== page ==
on some questions regarding
The Participation of Catholics in Political Life
..A kind of cultural relativism exists today, evident in the conceptualization and defence of an ethical pluralism, which sanctions the decadence and disintegration of reason and the principles of the natural moral law. Furthermore, it is not unusual to hear the opinion expressed in the public sphere that such ethical pluralism is the very condition for democracy. As a result, citizens claim complete autonomy with regard to their moral choices, and lawmakers maintain that they are respecting this freedom of choice by enacting laws which ignore the principles of natural ethics and yield to ephemeral cultural and moral trends,as if every possible outlook on life were of equal value. At the same time, the value of tolerance is disingenuously invoked when a large number of citizens, Catholics among them, are asked not to base their contribution to society and political life – through the legitimate means available to everyone in a democracy – on their particular understanding of the human person and the common good. The history of the twentieth century demonstrates that those citizens were right who recognized the falsehood of relativism, and with it, the notion that there is no moral law rooted in the nature of the human person, which must govern our understanding of man, the common good and the state.
...It is, however, the Church’s right and duty to provide a moral judgment on temporal matters when this is required by faith or the moral law.If Christians must «recognize the legitimacy of differing points of view about the organization of worldly affairs«,they are also called to reject, as injurious to democratic life, a conception of pluralism that reflects moral relativism. Democracy must be based on the true and solid foundation of non-negotiable ethical principles, which are the underpinning of life in society.
When political activity comes up against moral principles that do not admit of exception, compromise or derogation, the Catholic commitment becomes more evident and laden with responsibility. In the face of fundamental and inalienable ethical demands, Christians must recognize that what is at stake is the essence of the moral law, which concerns the integral good of the human person. This is the case with laws concerning abortion and euthanasia (not to be confused with the decision to forgo extraordinary treatments, which is morally legitimate). Such laws must defend the basic right to life from conception to natural death. In the same way, it is necessary to recall the duty to respect and protect the rights of the human embryo....The same is true for the freedom of parents regarding the education of their children; it is an inalienable right recognized also by the Universal Declaration on Human Rights....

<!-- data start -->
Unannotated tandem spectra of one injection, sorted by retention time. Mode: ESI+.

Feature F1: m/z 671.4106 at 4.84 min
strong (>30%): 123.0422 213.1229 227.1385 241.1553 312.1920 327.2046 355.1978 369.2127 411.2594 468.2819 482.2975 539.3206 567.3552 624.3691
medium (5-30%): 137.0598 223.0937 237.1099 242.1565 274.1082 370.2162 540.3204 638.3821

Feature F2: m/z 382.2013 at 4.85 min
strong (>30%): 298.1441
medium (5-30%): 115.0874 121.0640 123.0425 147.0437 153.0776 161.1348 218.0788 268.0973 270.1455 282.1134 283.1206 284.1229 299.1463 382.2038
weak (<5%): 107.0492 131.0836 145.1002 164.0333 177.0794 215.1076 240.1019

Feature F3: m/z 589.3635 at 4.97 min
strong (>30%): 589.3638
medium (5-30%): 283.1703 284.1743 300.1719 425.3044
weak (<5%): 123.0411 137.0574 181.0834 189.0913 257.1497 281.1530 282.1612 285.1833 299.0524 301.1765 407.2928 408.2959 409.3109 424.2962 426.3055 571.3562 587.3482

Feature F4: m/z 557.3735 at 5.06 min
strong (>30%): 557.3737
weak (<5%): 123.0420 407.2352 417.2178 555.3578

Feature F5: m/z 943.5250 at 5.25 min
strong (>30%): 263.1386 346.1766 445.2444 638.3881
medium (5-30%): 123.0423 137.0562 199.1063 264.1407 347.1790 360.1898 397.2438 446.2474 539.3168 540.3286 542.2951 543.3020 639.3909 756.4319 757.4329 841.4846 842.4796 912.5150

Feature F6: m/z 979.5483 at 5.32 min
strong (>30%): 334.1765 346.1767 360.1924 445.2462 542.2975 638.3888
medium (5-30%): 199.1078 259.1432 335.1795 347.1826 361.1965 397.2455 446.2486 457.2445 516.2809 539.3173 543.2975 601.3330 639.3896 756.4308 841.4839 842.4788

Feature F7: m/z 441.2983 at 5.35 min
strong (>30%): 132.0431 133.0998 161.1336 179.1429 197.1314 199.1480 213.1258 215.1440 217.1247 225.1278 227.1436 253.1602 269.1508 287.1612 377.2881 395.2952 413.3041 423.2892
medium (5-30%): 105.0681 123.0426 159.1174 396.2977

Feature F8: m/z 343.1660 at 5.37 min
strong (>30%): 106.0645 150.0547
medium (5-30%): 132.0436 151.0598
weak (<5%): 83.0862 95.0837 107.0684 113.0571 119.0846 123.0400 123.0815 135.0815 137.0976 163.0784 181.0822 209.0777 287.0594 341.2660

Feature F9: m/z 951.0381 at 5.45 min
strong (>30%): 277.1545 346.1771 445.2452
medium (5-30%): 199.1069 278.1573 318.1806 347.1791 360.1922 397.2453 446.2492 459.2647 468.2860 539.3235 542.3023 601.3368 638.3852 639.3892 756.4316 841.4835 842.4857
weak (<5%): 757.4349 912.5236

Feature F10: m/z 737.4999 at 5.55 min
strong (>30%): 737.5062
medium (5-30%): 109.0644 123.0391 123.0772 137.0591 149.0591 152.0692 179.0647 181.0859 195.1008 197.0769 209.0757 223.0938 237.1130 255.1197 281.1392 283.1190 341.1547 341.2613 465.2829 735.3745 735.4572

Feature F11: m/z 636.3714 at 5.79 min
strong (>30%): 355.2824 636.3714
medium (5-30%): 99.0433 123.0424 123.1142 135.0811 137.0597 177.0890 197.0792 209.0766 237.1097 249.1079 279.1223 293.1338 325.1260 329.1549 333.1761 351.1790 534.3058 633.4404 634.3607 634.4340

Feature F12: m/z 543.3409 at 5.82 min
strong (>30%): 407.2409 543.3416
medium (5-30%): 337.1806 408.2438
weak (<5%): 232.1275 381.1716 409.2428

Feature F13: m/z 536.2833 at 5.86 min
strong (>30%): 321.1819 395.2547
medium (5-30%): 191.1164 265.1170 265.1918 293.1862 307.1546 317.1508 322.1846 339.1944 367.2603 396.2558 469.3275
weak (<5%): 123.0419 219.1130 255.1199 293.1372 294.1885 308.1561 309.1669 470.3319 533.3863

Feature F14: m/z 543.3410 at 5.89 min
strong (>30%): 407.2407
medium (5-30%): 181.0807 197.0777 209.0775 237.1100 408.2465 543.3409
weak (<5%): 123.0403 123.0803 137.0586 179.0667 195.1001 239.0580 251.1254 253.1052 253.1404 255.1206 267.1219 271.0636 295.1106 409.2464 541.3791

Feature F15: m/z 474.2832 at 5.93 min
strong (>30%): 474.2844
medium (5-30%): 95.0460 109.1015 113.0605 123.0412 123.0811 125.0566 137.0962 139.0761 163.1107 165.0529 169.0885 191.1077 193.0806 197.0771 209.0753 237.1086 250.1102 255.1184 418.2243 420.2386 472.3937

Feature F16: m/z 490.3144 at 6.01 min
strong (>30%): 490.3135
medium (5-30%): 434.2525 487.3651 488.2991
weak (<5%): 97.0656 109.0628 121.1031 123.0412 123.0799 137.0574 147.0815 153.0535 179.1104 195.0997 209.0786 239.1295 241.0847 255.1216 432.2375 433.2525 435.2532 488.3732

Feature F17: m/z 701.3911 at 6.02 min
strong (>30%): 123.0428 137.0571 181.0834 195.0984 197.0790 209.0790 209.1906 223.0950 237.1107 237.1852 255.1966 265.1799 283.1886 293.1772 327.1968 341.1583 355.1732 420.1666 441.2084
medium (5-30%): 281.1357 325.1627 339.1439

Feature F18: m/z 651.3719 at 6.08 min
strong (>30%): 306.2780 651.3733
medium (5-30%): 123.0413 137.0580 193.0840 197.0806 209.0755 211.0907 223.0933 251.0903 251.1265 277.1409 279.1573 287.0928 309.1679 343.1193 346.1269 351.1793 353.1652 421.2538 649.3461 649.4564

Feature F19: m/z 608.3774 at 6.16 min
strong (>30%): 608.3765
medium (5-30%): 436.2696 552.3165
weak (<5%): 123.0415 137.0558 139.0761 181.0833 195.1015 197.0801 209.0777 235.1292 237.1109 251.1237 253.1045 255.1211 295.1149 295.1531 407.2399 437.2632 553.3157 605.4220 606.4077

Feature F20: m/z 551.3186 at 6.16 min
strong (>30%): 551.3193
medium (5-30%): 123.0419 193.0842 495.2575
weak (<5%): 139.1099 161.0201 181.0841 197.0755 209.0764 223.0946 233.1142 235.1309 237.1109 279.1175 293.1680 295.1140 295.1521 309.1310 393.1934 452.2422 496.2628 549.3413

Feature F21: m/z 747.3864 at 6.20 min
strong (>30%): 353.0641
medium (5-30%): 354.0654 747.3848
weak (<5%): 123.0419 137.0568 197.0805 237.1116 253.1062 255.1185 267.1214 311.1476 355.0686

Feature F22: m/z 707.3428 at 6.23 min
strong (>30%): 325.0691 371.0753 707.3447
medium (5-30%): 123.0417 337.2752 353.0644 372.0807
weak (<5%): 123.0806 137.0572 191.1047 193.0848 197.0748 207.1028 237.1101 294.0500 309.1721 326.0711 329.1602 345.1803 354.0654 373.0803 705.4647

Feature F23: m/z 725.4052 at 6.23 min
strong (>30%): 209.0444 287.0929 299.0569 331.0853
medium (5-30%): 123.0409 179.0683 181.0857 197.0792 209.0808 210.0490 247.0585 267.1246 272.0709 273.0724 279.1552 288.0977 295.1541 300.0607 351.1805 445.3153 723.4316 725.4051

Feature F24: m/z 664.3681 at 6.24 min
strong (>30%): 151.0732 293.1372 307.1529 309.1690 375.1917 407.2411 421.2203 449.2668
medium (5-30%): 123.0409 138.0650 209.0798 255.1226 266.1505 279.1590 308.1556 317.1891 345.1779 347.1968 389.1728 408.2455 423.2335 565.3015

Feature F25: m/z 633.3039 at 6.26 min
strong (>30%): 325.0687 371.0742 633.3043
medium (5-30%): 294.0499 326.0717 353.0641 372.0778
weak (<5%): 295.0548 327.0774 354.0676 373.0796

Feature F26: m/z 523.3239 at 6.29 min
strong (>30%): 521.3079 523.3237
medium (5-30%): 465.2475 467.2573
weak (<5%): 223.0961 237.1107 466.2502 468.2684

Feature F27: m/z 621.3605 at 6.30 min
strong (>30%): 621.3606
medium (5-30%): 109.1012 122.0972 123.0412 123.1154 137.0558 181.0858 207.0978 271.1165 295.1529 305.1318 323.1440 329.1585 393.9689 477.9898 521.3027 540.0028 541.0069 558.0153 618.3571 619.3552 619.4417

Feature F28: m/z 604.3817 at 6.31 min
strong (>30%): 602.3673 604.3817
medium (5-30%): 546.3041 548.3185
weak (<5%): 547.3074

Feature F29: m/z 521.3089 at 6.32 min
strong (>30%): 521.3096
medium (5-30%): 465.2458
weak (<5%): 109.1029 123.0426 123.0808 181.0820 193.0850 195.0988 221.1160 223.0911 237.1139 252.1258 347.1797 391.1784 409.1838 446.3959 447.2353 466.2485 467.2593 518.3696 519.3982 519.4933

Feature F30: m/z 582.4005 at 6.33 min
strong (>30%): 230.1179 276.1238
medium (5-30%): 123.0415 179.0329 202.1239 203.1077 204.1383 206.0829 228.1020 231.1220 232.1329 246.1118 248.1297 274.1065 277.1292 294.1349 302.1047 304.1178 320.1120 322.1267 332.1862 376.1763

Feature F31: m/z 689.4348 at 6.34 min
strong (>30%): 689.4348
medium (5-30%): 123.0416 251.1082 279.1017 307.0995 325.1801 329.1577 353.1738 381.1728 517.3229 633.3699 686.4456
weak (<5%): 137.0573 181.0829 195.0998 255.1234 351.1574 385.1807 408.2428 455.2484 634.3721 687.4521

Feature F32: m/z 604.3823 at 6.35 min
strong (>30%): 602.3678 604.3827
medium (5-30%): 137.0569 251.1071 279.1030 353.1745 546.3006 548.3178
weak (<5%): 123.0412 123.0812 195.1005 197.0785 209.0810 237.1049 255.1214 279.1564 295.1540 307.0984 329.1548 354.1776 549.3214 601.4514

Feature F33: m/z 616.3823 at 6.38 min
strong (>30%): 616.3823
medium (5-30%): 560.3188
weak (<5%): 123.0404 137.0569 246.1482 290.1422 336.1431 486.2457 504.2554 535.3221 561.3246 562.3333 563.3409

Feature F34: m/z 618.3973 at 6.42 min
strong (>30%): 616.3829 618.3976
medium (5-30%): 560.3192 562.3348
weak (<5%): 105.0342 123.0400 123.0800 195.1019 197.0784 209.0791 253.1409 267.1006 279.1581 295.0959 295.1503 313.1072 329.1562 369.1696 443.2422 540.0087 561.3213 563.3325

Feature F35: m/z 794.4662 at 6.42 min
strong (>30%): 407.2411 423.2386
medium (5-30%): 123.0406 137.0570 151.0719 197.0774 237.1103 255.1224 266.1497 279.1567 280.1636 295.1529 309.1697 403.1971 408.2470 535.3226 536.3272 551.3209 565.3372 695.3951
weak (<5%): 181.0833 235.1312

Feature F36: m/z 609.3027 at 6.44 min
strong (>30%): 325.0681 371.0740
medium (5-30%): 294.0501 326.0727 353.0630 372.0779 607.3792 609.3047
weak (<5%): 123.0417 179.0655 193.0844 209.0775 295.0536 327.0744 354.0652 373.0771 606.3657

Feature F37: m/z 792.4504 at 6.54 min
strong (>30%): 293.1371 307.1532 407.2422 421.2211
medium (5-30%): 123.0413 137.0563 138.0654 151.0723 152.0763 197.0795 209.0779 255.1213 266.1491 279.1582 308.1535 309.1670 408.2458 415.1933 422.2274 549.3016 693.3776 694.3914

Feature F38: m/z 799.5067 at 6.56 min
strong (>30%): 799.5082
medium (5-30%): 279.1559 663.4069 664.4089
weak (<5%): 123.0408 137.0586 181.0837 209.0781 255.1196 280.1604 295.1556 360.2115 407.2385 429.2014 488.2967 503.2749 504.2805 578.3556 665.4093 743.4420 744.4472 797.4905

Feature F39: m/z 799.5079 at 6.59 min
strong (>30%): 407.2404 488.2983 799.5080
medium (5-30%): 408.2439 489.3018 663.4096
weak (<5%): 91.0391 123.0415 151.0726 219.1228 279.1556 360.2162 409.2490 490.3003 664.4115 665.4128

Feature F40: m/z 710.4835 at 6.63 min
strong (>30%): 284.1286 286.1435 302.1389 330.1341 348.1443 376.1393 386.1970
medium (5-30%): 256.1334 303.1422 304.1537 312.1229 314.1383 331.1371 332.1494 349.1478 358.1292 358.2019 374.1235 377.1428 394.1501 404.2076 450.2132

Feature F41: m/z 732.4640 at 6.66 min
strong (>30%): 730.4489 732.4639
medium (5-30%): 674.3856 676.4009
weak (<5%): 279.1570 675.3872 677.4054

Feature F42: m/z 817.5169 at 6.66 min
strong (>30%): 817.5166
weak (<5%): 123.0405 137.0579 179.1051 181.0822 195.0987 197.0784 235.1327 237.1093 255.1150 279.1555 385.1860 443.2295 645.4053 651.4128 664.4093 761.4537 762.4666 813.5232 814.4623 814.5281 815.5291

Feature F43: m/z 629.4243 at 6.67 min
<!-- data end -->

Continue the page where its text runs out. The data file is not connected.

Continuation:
The appeal often made to «the rightful autonomy of the participation of lay Catholics» in politics needs to be clarified. Promoting the common good of society, according to one’s conscience, has nothing to do with «confessionalism» or religious intolerance. For Catholic moral doctrine, the rightful autonomy of the political or civil sphere from that of religion and the Church – but not from that of morality – is a value that has been attained and recognized by the Catholic Church and belongs to inheritance of contemporary civilization.
[and I think Fr. Julio Penacoba echoes that last paragraph -- very well - WillyJ]
Friday, May 27, 2011
DOCTRINAL NOTE on some questions regarding The Participation of Catholics in Political Life (excerpts)